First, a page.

The missing ‘places of Jewish worship’

LOS ANGELES, CA - OCTOBER 30: Airline workers load cargo into an All Nippon Airways passenger plane at Los Angeles International Airport on October 30, 2010 in Los Angeles, California. The United States remains vigilant in the wake of an exposed terror plot. Packages containing explosives were sent from Yemen and addressed to synagogues in Chicago but were intercepted yesterday before they could reach their destinations. (Photo by Kevork Djansezian/Getty Images)

A lot more details have come to light as the international probe into a terror threat emanating from Yemen has widened. But some details should have been much clearer from the start.

One of the early oddities with this story was that the Chicago synagogues to which the bombs were addressed were repeatedly referred to as “places of Jewish Worship.”

I know that President Obama, in his press conference, called them places of Jewish worship. But reporters often — maybe not often enough — translate bureaucratese into more precise words that can be more easily understood by readers.

These weren’t Jewish community centers, so it’s pretty safe to just identify them as synagogues. Thats the Jewish version of a church.

Even odder, though, was the initial story from The New York Times. It was an earlier version of this story that was titled “Terror Alert Touched Off by Suspicious Air Shipments.” The earlier version, which you can still find on online message boards, went straight from talking about the “widening investigation into suspicious packages” to this:

Federal officials warned synagogues in the Chicago metropolitan area to be on alert, said Linda Haase, associate vice president of the Jewish Federation of Metropolitan Chicago.

“We were notified about this earlier this morning,” Ms. Haase said in an interview. “We are taking appropriate precautions and we’re advising local synagogues to do the same.”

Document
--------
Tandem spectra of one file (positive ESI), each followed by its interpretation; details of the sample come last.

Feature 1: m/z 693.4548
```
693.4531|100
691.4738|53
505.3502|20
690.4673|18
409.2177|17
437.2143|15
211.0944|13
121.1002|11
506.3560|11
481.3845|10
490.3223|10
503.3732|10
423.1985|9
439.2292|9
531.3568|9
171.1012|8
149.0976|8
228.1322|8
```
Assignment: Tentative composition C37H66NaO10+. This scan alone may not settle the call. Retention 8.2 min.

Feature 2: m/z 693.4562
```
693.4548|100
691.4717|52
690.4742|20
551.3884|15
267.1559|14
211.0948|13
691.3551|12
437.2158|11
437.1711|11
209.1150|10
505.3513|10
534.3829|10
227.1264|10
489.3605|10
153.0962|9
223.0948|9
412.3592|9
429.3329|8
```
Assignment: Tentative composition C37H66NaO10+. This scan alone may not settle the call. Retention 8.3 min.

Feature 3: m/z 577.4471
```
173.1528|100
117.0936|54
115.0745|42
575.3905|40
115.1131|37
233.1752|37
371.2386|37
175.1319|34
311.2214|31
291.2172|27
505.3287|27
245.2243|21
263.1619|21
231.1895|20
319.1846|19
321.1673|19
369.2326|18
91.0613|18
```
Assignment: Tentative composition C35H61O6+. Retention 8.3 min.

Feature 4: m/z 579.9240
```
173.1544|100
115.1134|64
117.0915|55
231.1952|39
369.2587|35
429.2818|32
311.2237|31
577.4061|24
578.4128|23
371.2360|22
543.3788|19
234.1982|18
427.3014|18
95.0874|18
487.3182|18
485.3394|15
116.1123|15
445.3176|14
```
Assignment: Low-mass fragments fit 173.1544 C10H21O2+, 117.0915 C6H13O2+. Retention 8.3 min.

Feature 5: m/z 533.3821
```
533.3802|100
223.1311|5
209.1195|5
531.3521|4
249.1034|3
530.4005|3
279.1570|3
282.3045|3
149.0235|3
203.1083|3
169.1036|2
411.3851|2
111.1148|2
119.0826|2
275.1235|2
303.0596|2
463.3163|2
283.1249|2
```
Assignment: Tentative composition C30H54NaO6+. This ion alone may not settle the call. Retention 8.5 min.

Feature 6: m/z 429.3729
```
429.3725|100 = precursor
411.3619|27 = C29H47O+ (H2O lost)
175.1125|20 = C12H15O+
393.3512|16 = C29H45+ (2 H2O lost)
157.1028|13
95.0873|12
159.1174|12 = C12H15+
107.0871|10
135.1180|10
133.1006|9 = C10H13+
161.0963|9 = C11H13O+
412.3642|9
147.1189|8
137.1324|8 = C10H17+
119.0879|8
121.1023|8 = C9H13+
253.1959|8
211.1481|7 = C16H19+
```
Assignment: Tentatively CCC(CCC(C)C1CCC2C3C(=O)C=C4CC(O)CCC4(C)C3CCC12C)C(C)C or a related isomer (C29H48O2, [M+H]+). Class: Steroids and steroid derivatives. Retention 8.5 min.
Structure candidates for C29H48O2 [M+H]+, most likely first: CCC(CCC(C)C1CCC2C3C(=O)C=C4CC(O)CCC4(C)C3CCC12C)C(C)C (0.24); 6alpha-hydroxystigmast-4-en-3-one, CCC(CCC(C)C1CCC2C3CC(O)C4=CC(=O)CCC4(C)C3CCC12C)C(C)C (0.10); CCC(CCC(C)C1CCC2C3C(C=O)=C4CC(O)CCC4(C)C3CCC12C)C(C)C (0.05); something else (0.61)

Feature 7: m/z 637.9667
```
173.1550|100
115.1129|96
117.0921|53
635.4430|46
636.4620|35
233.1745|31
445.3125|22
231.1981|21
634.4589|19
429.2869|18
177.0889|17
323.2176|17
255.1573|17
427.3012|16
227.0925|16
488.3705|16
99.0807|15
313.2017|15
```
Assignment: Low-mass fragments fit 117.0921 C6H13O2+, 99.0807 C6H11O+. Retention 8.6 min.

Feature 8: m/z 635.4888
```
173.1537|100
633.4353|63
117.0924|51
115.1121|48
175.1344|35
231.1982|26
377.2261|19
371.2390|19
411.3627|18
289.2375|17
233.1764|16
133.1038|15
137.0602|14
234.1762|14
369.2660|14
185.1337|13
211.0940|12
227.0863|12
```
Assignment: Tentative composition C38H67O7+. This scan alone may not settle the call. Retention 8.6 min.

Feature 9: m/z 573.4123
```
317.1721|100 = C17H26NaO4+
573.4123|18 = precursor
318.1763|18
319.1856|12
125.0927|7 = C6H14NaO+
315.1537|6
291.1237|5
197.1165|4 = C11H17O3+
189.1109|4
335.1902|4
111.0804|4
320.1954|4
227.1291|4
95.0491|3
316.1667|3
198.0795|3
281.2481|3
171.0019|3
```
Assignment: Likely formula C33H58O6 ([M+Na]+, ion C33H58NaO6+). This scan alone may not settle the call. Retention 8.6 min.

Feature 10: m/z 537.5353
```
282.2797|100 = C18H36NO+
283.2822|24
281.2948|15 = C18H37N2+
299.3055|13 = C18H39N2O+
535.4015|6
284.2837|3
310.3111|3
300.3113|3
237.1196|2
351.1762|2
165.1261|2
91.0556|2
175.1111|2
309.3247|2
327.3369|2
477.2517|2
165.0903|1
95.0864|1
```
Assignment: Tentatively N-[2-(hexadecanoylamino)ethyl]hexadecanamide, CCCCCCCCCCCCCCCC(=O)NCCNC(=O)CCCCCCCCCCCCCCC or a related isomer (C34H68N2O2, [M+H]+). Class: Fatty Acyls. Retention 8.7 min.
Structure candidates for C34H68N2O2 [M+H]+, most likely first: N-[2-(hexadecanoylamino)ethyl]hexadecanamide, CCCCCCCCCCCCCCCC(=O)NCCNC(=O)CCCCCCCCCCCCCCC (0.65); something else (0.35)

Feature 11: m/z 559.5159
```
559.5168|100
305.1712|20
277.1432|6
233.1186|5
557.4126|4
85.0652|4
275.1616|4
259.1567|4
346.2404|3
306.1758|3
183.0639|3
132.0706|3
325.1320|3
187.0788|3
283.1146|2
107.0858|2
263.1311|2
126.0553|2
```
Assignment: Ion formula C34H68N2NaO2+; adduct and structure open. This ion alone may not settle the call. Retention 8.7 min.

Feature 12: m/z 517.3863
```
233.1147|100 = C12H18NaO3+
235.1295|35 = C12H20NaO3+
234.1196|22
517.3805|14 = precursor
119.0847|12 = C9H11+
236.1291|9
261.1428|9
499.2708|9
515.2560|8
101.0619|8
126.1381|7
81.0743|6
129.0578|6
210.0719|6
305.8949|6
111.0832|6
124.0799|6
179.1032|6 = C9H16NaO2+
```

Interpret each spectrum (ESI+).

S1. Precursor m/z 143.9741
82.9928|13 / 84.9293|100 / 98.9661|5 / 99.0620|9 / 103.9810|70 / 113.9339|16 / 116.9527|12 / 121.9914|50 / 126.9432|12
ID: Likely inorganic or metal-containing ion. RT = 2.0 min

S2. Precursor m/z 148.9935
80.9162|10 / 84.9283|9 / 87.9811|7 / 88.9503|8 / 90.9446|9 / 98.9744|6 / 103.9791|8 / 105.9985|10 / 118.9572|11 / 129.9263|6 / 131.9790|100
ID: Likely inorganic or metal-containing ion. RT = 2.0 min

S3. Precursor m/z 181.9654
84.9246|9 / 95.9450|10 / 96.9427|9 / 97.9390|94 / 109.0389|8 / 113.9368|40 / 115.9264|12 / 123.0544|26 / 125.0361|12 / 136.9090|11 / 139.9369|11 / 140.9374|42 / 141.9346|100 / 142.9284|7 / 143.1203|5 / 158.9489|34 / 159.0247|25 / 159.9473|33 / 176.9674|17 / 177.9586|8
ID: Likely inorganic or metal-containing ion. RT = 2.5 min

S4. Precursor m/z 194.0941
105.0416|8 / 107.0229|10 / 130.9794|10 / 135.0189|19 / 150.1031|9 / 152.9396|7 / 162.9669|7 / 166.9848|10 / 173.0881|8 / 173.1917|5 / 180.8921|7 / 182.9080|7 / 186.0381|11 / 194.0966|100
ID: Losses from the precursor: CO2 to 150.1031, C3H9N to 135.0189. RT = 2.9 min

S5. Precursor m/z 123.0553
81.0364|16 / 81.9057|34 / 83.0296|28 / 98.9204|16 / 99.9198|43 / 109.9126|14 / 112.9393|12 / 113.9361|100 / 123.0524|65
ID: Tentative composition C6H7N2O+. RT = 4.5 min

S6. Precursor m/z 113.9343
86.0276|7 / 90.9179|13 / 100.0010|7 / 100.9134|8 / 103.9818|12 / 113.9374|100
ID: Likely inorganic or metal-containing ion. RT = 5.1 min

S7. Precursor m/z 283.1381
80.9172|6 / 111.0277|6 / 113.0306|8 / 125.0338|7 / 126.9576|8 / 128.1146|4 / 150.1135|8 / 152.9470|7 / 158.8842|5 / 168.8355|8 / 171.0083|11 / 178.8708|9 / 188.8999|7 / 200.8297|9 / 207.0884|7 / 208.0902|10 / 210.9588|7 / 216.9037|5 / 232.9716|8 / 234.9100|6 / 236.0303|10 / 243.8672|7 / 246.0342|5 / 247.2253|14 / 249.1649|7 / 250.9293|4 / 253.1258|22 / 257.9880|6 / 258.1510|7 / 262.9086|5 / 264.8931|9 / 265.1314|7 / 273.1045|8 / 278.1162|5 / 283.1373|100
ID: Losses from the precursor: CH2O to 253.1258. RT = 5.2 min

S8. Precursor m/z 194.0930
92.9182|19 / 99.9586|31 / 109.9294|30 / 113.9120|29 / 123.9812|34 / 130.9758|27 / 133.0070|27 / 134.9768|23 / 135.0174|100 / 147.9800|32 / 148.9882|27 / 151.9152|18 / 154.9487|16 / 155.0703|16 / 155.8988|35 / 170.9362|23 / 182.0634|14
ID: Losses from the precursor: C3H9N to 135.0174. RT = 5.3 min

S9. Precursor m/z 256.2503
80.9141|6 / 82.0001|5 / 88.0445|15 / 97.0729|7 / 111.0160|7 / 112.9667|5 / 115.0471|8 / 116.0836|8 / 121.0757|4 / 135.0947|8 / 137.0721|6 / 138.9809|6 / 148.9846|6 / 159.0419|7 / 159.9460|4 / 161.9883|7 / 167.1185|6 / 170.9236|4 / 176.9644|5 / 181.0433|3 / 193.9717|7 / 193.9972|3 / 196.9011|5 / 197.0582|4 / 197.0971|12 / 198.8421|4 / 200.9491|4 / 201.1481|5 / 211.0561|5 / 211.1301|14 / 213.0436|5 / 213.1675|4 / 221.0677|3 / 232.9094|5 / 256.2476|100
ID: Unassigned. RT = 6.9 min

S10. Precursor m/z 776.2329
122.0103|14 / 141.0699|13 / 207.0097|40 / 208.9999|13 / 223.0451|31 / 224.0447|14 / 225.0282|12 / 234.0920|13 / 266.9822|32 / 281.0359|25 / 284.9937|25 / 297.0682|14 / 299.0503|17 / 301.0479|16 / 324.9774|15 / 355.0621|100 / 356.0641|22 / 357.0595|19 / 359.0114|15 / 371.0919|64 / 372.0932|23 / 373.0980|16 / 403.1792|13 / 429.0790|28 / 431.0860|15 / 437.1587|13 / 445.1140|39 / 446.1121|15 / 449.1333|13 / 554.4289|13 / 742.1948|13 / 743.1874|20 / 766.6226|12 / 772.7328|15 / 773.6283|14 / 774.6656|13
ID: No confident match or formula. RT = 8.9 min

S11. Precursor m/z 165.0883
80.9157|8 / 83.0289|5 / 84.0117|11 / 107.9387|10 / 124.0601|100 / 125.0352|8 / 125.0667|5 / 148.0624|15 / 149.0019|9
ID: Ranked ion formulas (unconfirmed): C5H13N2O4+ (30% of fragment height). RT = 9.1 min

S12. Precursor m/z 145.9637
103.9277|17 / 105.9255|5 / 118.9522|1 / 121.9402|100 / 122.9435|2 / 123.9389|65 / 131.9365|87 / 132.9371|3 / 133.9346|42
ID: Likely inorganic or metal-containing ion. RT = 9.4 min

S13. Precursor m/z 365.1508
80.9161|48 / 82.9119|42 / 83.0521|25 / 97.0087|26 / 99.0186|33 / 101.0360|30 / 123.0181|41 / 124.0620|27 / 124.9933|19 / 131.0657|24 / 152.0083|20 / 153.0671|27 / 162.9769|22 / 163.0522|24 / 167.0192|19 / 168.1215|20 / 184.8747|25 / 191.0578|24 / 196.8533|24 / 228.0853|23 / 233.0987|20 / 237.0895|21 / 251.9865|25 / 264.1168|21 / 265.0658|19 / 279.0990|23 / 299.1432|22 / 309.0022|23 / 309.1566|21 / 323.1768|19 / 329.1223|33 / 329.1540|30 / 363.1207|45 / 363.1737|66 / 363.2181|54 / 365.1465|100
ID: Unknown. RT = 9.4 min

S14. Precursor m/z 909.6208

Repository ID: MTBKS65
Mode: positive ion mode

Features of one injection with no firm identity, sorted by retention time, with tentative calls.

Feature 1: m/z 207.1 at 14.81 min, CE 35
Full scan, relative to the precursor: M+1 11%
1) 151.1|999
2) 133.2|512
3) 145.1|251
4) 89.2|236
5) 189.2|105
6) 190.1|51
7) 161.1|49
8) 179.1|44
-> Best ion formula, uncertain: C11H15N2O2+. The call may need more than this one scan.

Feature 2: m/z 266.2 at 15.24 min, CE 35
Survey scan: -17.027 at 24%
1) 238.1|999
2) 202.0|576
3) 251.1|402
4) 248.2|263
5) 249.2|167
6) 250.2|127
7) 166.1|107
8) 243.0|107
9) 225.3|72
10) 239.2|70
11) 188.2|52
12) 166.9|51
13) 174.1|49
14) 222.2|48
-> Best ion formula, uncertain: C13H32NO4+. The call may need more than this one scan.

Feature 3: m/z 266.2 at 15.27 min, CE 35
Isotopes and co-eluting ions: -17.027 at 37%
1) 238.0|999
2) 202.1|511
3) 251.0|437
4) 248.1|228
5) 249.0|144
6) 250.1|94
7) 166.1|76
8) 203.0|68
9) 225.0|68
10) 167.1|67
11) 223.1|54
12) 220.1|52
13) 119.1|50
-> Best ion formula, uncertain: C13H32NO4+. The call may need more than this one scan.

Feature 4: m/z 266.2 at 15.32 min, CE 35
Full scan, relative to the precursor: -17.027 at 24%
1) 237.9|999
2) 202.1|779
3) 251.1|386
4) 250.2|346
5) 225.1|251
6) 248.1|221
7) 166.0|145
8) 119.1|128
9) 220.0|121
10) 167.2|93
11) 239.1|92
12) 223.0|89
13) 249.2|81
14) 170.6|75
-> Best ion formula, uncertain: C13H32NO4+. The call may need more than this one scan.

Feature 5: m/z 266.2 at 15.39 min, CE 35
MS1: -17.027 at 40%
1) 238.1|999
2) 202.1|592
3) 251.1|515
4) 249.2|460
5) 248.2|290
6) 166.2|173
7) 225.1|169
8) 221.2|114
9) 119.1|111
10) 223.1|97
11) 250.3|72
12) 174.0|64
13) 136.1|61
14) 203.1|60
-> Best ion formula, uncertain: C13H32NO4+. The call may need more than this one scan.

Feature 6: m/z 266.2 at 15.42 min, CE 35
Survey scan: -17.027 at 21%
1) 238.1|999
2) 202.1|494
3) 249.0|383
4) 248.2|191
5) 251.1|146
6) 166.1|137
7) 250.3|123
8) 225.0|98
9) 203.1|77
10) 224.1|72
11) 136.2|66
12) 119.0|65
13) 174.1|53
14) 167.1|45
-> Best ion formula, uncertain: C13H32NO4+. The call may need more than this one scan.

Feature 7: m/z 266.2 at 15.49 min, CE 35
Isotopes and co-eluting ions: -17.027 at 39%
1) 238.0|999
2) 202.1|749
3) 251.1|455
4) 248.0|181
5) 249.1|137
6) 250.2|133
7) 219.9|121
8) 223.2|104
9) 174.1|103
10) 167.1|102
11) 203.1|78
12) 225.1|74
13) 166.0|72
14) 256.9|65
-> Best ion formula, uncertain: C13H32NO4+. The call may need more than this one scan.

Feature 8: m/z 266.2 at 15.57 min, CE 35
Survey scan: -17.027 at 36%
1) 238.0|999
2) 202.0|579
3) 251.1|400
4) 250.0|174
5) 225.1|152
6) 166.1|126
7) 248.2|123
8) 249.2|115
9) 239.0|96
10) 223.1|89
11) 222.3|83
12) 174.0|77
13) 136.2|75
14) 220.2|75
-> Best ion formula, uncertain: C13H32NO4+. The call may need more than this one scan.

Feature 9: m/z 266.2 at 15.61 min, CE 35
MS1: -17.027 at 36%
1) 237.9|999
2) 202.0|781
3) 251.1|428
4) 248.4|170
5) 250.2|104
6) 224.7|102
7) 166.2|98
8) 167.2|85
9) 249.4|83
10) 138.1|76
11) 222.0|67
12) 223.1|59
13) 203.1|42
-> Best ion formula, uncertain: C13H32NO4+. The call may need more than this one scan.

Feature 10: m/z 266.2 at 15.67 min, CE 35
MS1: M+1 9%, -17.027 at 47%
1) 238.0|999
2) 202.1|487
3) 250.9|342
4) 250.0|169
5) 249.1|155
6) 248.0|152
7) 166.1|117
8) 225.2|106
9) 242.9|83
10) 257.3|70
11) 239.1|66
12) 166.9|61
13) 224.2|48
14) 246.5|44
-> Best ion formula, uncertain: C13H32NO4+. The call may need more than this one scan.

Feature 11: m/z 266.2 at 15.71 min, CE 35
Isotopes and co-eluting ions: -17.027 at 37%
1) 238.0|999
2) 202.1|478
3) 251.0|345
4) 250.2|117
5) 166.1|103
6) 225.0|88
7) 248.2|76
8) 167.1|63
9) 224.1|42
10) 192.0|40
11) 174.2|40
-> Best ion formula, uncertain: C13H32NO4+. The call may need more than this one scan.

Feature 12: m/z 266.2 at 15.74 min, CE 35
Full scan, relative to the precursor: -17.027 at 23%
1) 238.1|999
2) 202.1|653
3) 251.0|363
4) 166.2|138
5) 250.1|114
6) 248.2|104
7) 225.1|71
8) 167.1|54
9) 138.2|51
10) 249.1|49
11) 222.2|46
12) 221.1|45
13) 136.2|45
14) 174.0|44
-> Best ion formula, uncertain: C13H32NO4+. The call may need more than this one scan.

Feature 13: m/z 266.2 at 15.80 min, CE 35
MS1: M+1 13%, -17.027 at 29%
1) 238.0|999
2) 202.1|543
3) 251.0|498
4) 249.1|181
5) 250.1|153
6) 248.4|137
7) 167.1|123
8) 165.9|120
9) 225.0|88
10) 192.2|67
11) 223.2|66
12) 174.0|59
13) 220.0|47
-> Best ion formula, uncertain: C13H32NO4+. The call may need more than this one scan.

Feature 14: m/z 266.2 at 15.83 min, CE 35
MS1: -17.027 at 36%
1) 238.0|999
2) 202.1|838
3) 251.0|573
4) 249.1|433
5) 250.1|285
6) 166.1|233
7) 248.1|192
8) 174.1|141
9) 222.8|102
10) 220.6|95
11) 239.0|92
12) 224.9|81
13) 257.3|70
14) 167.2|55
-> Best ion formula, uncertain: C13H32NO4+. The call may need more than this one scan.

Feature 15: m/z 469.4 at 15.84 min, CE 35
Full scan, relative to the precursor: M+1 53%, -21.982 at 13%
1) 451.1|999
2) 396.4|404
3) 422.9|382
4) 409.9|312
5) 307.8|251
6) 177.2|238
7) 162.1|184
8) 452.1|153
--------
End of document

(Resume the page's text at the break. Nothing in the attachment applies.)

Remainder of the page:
By the afternoon, Jewish institutions throughout the nation were being told by the Anti-Defamation League to step up their security. “Law enforcement asked us to reach out to the Jewish community to be on alert, to be vigilant, in particular for packages,” Steven Sheinberg, the director of community security at the League said in an interview. “We have heard of no specific threat, but these things are unfolding and progressing.”

Knowing what we know now, it’s no surprise at all that this NYT story added such context. But in this version of the story it was quite the non sequitor. Until the above paragraphs, there had been no mention of Jews, synagogues or places of Jewish worship.

In other words, this story said Jews were on alert but didn’t say why. And why, after all, is often the most important question a story should answer.

Have we really gotten to the point that any terror threat from the Middle East is presumed to target American Jews? Or was this just an editing flub in the rush to get this story online as quickly as possible?

It may have been the latter. When I sent this story to the GetReligion team, Bobby — Go Rangers! — replied with an NYT news alert that mentioned “places of Jewish worship.”